One Puzzle, Two Ways of Puzzling

In the form of an experiment, this project investigates how and the degree to which bodily engagement can enhance cognitive performance in a memory-based puzzle.

A central claim within the embodied cognition framework instigated the investigation. Namely, physical features of the body and its interaction with the environment constitute or contribute to cognition. Viewing cognition as embodied contrasts with the traditional view that the mind processes all information, creates mental representations of what is perceived, and uses those representations to control bodily behavior. Cognitive processing is rather understood as embodied, extended, embedded, and enacted — exceeding the inner workings of the skull.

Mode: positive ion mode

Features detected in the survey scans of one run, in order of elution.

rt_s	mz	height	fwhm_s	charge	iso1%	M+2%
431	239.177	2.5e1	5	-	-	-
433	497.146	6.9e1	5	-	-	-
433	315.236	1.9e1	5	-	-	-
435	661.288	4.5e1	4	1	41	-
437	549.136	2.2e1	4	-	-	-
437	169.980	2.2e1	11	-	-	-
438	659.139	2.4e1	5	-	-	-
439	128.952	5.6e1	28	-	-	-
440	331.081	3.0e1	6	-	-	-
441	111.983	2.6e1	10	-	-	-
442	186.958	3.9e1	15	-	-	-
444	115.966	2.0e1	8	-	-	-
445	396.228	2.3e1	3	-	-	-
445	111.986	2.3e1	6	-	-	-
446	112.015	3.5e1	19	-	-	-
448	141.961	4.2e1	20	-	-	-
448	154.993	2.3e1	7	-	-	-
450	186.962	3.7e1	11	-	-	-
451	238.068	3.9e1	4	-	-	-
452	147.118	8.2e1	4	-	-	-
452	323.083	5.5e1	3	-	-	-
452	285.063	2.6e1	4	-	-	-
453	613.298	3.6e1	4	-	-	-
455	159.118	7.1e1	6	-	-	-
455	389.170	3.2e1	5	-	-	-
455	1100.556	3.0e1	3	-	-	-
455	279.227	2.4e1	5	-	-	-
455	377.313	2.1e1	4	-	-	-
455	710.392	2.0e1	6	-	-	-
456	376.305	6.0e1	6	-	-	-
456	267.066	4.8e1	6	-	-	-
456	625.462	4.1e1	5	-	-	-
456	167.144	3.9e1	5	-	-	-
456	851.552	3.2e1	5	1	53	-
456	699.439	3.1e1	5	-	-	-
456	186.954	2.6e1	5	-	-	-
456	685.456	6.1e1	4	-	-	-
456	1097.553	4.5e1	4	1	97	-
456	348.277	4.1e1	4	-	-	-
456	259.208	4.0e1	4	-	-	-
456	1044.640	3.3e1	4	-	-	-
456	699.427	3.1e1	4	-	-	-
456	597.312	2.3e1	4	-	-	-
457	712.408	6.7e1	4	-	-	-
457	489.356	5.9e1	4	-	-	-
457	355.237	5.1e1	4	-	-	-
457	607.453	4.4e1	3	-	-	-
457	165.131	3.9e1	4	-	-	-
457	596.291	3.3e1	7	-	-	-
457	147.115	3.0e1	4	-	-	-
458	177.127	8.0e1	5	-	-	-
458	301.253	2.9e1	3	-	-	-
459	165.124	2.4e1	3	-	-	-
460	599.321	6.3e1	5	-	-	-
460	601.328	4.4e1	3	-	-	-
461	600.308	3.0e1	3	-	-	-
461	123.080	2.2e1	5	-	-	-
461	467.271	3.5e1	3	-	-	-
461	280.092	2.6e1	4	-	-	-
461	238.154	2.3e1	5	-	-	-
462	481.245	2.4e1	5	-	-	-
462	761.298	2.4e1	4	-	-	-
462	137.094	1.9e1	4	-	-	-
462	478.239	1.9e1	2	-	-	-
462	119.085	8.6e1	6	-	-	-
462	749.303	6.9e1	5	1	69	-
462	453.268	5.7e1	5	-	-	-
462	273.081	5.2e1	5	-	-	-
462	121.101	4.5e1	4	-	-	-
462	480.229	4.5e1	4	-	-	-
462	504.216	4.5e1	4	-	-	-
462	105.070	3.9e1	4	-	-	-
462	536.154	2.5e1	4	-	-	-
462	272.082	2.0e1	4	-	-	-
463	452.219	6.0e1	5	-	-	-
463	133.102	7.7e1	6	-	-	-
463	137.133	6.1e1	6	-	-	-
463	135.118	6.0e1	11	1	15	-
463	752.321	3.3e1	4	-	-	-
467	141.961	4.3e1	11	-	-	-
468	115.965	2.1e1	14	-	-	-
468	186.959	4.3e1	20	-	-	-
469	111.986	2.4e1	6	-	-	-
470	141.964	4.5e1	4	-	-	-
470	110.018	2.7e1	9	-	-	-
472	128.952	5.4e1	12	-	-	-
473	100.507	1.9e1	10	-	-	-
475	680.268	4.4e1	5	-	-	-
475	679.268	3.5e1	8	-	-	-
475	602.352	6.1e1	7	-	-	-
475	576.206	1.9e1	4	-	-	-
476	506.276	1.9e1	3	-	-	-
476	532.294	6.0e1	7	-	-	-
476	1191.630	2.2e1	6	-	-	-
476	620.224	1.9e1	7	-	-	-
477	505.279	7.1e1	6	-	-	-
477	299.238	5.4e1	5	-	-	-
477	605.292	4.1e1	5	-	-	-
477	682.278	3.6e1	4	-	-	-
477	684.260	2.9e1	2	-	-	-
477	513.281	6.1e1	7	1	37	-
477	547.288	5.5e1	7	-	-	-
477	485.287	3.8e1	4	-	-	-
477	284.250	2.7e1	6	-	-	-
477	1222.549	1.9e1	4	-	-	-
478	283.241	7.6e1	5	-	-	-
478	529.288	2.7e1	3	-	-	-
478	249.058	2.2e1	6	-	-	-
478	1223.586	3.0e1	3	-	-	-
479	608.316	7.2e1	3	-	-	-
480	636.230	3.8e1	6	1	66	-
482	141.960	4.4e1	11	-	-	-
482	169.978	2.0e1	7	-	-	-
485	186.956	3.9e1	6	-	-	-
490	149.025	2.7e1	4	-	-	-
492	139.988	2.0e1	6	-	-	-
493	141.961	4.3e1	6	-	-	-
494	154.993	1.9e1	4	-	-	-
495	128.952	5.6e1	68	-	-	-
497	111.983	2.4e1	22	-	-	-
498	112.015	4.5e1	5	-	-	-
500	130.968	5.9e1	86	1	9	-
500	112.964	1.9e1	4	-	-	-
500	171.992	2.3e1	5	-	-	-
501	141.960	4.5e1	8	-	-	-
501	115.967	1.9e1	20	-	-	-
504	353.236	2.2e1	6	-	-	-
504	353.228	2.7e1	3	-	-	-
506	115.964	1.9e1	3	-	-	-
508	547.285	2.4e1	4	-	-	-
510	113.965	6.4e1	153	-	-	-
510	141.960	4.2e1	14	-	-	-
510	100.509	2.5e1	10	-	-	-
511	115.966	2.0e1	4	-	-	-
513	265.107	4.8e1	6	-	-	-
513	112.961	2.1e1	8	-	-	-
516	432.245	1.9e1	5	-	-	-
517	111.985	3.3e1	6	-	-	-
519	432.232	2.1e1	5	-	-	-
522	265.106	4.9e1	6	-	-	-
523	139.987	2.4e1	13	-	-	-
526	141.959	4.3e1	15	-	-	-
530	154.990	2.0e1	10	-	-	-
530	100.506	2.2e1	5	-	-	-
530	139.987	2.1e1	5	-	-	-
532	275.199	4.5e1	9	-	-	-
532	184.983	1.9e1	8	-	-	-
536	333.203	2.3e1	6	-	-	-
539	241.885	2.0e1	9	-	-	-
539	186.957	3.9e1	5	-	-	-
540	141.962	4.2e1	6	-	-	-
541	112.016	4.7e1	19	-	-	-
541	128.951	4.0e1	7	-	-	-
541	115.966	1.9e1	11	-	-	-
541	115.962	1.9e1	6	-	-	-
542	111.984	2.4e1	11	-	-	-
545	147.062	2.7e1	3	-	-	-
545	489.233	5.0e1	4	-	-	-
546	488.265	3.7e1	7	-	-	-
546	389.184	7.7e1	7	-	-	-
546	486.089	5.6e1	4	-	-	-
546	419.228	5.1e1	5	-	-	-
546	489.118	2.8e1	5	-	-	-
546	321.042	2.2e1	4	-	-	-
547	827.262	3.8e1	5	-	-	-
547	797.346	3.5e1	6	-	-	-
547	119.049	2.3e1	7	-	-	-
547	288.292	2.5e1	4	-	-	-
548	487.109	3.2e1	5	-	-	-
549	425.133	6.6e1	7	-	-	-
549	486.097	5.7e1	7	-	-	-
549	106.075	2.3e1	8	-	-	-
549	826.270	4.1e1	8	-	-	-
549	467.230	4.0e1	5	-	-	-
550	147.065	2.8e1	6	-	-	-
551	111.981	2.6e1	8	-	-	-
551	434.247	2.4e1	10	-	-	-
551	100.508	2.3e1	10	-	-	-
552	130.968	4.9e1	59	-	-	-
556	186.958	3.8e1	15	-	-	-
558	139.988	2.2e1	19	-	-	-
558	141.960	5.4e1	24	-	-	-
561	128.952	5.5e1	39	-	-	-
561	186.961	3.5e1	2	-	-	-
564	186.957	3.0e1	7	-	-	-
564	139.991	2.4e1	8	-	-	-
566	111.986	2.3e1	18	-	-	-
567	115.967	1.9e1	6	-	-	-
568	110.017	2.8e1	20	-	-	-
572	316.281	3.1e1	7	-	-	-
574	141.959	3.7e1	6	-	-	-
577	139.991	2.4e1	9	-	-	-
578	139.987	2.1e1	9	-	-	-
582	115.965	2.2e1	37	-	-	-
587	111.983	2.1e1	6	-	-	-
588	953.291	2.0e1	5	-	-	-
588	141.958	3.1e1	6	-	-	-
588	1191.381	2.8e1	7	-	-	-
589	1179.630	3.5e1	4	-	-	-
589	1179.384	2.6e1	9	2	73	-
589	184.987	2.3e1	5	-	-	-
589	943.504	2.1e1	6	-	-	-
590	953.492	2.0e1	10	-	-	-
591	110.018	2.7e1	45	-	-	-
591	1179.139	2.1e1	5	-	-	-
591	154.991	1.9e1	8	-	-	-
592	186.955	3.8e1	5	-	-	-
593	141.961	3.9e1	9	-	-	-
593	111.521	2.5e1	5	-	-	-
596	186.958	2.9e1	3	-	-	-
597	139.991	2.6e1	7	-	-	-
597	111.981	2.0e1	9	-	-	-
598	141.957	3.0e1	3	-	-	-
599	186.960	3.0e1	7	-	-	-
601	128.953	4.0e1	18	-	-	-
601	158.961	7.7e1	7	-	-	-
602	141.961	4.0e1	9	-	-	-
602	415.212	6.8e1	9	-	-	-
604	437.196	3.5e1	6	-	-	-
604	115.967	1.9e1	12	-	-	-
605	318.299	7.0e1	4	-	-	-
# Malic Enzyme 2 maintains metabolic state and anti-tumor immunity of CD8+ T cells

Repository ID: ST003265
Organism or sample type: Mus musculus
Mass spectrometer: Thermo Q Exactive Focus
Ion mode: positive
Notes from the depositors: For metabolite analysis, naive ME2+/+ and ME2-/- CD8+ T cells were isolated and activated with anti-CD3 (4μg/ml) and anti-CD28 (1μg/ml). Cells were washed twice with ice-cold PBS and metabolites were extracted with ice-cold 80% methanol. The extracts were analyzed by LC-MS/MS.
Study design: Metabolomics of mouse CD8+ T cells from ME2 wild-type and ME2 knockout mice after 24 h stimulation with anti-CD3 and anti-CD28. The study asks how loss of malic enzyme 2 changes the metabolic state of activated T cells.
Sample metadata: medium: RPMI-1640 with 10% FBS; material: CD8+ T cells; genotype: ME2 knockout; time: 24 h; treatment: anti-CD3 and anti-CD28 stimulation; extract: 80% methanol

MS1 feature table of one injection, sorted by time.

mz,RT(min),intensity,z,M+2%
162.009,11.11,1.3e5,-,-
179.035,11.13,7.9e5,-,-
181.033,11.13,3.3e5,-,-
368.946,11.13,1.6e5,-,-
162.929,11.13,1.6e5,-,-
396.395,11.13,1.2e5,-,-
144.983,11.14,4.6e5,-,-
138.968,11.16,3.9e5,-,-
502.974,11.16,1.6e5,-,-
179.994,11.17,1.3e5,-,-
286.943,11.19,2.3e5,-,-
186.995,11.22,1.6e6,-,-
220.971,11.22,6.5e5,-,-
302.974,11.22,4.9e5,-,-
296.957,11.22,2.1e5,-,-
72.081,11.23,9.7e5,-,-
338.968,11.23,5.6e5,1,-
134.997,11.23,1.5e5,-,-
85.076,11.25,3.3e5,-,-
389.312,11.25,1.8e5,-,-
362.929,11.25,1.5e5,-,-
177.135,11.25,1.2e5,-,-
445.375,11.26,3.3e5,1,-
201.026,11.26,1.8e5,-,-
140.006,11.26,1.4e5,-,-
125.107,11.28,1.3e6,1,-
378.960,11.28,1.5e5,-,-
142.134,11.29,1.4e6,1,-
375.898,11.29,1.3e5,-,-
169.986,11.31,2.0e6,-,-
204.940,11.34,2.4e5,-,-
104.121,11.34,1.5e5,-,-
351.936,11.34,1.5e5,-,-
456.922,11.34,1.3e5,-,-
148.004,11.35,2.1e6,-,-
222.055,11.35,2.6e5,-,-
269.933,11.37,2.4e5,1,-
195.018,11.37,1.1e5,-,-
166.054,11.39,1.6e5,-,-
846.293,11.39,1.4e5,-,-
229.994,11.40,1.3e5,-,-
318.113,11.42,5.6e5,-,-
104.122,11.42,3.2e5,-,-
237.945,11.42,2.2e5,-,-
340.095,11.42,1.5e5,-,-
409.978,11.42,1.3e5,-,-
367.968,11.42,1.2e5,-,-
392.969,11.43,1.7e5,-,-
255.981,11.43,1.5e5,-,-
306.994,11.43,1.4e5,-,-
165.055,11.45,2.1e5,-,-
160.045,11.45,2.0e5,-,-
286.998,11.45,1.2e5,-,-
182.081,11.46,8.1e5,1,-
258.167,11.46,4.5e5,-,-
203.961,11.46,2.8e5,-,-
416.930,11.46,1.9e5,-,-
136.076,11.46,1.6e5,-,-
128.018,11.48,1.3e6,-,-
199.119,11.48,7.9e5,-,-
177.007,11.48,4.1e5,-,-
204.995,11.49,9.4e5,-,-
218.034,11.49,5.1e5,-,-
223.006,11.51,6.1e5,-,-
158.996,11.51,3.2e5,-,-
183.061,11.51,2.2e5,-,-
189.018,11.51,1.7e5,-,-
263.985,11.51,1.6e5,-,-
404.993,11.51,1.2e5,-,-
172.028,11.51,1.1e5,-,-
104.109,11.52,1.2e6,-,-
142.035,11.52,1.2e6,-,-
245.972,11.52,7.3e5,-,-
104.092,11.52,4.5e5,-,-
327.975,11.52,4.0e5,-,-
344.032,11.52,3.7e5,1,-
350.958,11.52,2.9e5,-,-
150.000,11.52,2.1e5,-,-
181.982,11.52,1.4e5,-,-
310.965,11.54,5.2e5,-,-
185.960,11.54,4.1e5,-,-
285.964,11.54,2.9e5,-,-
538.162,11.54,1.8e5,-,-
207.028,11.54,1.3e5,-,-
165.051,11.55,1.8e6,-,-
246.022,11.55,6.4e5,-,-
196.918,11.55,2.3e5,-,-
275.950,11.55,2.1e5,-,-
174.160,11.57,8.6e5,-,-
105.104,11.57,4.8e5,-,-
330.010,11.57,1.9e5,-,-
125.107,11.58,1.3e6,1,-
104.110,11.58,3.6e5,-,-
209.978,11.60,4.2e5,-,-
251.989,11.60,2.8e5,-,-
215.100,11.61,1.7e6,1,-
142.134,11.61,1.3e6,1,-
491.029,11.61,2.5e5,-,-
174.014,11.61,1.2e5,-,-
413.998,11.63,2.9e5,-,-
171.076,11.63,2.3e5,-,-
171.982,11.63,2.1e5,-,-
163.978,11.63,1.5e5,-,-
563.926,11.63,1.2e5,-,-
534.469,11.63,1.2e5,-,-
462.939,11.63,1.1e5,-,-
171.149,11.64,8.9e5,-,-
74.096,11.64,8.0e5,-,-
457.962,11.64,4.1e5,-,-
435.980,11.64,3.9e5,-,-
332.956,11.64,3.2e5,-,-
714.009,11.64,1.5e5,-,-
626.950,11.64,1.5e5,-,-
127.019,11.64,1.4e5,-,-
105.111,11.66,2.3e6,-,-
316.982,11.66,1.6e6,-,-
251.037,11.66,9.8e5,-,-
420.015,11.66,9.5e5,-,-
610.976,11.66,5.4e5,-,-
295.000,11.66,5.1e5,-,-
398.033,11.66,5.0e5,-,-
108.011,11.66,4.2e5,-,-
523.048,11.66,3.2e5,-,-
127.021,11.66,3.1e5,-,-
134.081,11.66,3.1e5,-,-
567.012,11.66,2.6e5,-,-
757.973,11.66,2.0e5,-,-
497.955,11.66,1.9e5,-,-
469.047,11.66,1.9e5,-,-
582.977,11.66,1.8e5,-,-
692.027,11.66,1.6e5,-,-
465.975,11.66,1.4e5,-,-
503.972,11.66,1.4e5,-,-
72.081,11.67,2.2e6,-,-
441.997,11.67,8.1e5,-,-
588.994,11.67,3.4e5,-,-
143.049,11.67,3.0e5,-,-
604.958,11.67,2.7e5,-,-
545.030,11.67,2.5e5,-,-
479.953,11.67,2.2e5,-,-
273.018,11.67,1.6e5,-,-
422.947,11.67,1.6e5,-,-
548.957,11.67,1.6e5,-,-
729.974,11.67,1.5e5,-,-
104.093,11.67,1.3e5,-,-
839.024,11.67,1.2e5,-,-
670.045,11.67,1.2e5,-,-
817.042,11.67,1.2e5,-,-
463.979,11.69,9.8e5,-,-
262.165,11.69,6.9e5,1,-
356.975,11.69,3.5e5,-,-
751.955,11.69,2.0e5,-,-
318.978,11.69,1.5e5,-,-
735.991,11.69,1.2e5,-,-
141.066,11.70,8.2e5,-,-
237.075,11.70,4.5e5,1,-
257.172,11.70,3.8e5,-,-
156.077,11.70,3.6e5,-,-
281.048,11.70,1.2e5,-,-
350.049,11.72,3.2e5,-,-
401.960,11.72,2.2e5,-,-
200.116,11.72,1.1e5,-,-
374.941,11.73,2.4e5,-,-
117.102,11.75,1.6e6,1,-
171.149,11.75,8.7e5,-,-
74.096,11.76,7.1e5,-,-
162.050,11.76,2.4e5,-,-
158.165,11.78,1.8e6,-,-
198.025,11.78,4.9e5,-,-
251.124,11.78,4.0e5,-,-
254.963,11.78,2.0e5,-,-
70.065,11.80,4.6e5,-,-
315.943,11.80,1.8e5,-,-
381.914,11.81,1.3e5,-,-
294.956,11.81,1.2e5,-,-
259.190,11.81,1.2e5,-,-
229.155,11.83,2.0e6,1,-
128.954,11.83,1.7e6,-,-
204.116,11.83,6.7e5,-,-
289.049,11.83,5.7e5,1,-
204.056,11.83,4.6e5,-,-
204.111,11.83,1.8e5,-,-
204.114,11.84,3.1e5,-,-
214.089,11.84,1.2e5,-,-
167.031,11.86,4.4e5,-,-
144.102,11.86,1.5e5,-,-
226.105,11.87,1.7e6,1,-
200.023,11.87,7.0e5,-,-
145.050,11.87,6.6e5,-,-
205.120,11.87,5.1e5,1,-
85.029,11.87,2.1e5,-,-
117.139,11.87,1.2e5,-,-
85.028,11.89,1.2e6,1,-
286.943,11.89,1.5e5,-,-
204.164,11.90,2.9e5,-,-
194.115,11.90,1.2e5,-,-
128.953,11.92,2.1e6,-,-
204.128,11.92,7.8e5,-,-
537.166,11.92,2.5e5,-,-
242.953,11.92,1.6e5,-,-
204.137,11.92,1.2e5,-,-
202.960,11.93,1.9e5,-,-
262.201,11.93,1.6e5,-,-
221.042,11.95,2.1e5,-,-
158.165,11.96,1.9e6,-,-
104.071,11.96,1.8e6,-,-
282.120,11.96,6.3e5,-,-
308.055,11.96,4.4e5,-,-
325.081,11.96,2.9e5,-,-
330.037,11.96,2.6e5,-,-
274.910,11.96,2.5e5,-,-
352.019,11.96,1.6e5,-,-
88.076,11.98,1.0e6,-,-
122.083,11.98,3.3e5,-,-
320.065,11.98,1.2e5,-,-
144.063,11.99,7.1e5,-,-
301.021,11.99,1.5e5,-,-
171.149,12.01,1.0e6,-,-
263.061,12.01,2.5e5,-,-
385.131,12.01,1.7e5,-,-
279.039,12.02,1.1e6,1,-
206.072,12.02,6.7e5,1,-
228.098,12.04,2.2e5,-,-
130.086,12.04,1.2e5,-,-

Conducted in the context of an exhibition, the experiment involved each participant solving a puzzle on two different devices. The video below demonstrates a participant scoring three points on the digital button device and six points on the analog button device.

  • In collaboration with Peng Song.
  • Shown at the exhibition Science to Experience at Snellius Gebouw, Leiden, The Netherlands 2020. Hosted by V2_ Lab for the Unstable Media.